The Chinese that came here were coaxed here because they thought there was gold to be found; instead they found a life that was difficult to survive. They were very ingenious and brought so much substance to this place. People didn’t realize it back then, but in reality without the ingenuity of the Asian people, I don’t think our railroads would have gone up so quickly.
Ellis Island was the place where they all came through and were sorted and told where to go and whether they could stay.
When people voyaged from their country of origin to Ellis Island they were packed very tightly in a barge with no room to move around. They carried very little luggage. Sometimes none. When the ship arrived at Ellis Island the gang plank went down and there was usually a footman at the base yelling directions to them like, “Women over here, Men over here, luggage over here”. The women would be in one line to get examined by the male doctor. Of course in those days there were no woman doctors. The women were not used to being touched by a male other than their own husband, so soon they had to assign a matron there to be present under examination. If they were found with a disease like trachoma, (a very infectious disease which can cause blindness), they were sent back to their port of origin and sent home.
There was certain sickness that they looked for. The doctors of the day compared to today have a limited knowledge of sickness, but they did have a system none the less.
Definite signs of mental illness, conjunctivitis, trachoma, looked at the eyes, face, feet, looked for goiter, listened to the heart, It is not clear to me if they understood the sounds but they listened… they looked for hernia, they looked at the neck, they looked for lameness of the legs. They listened to the lungs, they checked for pregnancy in women and fungus in the scalp. These were among the things that they looked for.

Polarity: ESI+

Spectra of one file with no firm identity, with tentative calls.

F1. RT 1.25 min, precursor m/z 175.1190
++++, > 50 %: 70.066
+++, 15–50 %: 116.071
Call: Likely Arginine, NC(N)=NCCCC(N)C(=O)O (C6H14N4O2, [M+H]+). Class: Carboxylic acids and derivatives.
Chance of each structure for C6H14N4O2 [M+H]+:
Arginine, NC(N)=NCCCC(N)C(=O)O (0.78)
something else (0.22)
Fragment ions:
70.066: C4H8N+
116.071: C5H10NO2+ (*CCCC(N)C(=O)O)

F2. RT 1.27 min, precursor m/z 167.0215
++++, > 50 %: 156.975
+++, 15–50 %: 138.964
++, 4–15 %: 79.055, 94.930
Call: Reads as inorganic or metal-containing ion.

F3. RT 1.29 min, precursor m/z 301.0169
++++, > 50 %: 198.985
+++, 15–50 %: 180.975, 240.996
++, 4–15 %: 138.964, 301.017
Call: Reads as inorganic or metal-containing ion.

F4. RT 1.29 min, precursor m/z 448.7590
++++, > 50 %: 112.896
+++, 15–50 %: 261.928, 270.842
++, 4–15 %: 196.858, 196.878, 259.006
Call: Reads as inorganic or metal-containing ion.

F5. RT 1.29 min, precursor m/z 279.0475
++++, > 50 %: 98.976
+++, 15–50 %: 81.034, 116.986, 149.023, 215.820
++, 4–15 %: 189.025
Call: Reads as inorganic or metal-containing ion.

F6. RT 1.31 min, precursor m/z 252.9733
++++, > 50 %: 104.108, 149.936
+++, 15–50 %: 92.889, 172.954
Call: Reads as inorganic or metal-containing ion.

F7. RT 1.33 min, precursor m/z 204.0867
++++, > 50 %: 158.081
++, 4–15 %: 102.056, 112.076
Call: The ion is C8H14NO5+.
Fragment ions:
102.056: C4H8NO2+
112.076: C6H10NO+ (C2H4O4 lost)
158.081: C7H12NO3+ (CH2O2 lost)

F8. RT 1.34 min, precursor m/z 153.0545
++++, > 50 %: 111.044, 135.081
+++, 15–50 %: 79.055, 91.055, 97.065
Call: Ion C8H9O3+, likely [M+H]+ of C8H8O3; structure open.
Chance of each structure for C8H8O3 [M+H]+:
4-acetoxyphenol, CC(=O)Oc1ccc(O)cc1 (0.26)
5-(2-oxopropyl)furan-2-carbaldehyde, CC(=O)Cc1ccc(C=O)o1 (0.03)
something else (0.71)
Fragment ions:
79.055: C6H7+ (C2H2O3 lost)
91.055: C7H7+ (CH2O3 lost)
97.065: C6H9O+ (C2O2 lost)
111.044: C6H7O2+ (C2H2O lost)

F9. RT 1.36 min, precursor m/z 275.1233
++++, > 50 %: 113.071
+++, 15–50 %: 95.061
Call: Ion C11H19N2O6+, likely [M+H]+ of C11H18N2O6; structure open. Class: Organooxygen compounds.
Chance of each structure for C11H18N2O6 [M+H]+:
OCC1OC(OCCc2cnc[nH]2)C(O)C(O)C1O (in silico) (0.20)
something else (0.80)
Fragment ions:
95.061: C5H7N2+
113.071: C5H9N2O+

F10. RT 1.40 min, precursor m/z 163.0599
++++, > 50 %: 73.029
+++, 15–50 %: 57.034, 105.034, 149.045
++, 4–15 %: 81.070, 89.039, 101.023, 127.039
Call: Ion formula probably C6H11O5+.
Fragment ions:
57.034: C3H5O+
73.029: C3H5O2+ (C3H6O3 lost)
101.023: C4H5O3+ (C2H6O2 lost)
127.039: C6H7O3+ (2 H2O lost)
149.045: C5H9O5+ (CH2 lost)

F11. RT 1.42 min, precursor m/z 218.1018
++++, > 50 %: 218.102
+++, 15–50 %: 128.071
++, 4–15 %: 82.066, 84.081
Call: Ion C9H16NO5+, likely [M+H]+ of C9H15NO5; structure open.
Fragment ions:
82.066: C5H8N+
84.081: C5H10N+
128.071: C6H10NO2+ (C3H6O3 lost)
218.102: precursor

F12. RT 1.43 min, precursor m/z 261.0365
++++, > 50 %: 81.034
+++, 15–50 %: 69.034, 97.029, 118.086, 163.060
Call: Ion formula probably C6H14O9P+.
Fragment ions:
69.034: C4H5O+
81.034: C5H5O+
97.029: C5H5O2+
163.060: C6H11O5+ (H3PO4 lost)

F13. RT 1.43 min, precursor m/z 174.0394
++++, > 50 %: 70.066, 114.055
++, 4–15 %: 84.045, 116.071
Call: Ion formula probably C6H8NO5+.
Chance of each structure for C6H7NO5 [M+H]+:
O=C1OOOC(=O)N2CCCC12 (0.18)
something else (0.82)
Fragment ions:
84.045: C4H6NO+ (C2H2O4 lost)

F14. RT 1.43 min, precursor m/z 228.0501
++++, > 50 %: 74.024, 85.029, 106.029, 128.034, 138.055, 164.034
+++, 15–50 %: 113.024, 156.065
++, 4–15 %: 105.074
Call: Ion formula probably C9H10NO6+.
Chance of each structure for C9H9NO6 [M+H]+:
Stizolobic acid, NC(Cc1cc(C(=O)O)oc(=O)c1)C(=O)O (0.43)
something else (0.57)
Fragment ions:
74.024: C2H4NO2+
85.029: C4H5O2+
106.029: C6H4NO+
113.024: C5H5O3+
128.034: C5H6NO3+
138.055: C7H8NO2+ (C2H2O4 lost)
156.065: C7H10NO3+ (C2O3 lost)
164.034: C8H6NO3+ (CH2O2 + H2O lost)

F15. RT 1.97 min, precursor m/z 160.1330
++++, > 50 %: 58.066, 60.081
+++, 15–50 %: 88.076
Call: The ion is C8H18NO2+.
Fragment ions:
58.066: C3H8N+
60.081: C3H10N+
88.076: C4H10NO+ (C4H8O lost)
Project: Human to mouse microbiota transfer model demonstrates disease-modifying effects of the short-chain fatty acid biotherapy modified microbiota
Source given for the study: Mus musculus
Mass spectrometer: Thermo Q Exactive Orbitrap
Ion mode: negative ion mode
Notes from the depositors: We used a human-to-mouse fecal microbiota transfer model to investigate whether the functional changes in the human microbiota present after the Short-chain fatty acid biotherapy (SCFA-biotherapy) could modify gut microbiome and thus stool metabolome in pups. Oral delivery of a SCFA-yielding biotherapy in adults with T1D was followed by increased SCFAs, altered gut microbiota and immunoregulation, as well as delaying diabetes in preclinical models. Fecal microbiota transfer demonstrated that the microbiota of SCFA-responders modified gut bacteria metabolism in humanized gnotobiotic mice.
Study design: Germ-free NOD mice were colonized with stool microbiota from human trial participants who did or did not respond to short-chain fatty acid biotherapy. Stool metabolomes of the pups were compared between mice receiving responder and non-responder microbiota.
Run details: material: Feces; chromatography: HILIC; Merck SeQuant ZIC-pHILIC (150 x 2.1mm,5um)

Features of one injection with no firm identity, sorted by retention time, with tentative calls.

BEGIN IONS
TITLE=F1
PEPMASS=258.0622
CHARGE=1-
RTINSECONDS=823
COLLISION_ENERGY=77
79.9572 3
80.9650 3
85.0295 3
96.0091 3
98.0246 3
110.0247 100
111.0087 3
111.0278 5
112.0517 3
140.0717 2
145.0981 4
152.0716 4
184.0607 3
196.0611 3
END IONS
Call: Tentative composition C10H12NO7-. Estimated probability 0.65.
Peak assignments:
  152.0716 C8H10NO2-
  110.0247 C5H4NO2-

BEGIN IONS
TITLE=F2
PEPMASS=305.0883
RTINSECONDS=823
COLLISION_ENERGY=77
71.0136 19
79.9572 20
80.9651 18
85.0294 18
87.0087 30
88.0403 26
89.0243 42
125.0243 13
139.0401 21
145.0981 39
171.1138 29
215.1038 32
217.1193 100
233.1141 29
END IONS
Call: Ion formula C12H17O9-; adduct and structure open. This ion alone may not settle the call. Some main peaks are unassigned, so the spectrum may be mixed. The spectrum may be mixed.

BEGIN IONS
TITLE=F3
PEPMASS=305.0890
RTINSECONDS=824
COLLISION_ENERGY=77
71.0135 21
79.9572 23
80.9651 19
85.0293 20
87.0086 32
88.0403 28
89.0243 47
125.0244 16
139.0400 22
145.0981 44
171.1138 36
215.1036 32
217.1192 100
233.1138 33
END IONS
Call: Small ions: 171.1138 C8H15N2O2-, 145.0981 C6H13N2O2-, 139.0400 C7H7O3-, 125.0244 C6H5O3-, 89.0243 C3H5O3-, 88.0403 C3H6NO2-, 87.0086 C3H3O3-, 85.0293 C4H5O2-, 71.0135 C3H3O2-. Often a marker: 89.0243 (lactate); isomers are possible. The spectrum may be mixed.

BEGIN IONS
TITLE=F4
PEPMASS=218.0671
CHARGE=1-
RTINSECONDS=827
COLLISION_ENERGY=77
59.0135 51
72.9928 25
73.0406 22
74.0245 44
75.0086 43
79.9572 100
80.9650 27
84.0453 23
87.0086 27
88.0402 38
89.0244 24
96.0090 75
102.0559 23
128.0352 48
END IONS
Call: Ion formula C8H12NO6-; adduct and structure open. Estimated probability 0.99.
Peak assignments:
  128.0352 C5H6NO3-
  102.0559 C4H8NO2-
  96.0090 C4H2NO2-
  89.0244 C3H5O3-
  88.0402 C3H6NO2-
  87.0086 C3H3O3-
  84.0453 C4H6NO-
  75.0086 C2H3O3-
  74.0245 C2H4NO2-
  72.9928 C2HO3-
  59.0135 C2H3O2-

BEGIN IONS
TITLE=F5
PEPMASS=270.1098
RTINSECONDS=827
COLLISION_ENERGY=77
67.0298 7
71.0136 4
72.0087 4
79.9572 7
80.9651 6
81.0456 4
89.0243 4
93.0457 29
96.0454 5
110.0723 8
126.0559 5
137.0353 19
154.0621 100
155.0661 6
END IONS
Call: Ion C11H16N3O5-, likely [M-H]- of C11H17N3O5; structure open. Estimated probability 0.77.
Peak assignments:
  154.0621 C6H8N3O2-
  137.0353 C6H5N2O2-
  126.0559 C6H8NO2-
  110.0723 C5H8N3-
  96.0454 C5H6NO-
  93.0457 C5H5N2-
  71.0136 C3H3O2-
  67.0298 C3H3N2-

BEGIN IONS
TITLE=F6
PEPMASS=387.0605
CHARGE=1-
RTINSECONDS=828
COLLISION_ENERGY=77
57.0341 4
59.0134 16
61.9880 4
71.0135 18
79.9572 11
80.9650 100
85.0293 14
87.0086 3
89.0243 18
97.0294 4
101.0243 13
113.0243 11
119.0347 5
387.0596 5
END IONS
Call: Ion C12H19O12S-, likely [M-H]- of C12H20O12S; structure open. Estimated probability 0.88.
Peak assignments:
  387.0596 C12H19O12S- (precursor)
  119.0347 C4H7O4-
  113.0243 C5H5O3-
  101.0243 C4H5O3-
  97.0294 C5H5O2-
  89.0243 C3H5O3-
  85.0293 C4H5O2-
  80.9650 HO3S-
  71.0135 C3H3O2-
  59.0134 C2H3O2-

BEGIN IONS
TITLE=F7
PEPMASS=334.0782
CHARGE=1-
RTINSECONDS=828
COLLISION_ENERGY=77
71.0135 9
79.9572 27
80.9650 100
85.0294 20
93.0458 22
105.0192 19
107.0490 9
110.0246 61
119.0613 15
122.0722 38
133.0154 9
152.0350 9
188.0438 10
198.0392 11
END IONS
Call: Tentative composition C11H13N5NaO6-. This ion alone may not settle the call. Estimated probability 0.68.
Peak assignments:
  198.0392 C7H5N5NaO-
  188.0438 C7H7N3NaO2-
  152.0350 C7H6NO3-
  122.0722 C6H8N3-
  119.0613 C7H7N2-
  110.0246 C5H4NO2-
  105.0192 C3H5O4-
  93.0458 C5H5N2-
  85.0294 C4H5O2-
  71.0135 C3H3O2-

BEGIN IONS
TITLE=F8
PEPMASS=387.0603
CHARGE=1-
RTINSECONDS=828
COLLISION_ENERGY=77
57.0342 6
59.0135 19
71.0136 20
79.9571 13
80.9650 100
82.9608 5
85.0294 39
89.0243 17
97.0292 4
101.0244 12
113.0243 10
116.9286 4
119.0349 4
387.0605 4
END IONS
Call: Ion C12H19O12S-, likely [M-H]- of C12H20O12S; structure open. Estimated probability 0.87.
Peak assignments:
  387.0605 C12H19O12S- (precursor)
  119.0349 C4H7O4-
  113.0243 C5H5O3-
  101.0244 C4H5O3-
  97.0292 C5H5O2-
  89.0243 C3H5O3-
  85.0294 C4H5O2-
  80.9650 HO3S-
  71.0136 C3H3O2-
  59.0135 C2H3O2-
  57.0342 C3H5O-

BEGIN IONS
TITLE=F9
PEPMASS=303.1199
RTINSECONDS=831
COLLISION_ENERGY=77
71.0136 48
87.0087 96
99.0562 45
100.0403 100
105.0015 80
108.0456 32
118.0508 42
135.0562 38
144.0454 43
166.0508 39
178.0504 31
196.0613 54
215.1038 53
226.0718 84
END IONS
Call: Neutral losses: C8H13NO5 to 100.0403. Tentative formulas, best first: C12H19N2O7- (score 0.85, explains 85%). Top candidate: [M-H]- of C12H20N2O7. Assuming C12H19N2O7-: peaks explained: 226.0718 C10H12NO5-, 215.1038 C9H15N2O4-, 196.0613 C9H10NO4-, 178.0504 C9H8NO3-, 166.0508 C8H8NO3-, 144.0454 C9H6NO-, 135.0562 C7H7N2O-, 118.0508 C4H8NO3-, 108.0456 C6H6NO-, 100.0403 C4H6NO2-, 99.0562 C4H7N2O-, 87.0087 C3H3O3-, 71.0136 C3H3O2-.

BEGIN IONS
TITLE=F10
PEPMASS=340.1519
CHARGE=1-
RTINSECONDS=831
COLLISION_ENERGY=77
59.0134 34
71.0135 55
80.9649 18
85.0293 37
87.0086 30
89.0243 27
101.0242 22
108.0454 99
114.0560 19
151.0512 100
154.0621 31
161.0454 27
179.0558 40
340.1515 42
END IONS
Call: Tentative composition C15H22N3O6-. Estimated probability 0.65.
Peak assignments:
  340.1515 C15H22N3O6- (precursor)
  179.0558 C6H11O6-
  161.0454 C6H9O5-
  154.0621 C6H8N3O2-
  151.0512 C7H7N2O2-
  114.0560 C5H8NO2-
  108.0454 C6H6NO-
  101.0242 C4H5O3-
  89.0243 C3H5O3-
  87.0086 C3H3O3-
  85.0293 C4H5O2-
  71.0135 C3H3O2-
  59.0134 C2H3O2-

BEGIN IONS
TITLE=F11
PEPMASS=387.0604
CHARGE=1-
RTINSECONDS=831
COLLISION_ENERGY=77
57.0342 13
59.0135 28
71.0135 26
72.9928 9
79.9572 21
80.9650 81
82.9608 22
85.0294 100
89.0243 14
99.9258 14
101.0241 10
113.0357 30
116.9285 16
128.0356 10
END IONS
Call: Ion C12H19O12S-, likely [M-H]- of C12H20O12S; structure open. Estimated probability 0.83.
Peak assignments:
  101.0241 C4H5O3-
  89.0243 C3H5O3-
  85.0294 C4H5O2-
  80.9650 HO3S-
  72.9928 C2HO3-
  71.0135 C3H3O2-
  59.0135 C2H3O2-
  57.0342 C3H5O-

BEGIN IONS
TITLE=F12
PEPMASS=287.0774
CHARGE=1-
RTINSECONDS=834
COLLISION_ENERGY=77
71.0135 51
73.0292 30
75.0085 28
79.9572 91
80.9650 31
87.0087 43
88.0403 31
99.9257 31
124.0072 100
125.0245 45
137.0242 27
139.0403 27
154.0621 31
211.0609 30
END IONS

The inspections went very quickly, the doctors examined them in 10 seconds. They had so many people to go through that they had no choice.
One woman wrote about her experience upon entering Ellis Island: The time I spent on Ellis Island seemed like the longest waiting period for me because of the regimen. Naturally there had to be a regimen, it was the only way that they could handle that many people. I realize that now in retrospect. But at the time it was a nightmare… they weren’t unkind, but you had no communication with the people who took care of you… and you had no communication with the other people that were there because everybody was so full of fright. Barbara Barondess, a Russian Jewish immigrant in 1921, interviewed in 1995.
After passing medical examinations, immigrants then had to file upstairs to an inspector’s desk and asked an array of questions to determine the social, economic, moral fitness questions. The officers were very often cruel and judgmental and just inhumane to them.
Ellis island was the gateway to the United States, but soon immigration laws were starting to take place and the need for this port way was a means no more. Ellis island became used in World War II as enemy merchant seamen were detained in the baggage and dormitory building. The United States Coast Guard used it as a training camp. In November of 1954 they had one last detainee; a Norwegian merchant seaman named Arne Peterssen and was released. Ellis Island was finally closed.
Ellis Island was refurbished in 1992 and is now a museum and has a great big wall with so many names in graved of who passed through there. The Statue of Liberty stands over it. Make your way over there and look at it. Enjoy the view and look up relatives names on the walls. I bet a large portion of us has a relative that passed through Ellis Island. I found mine.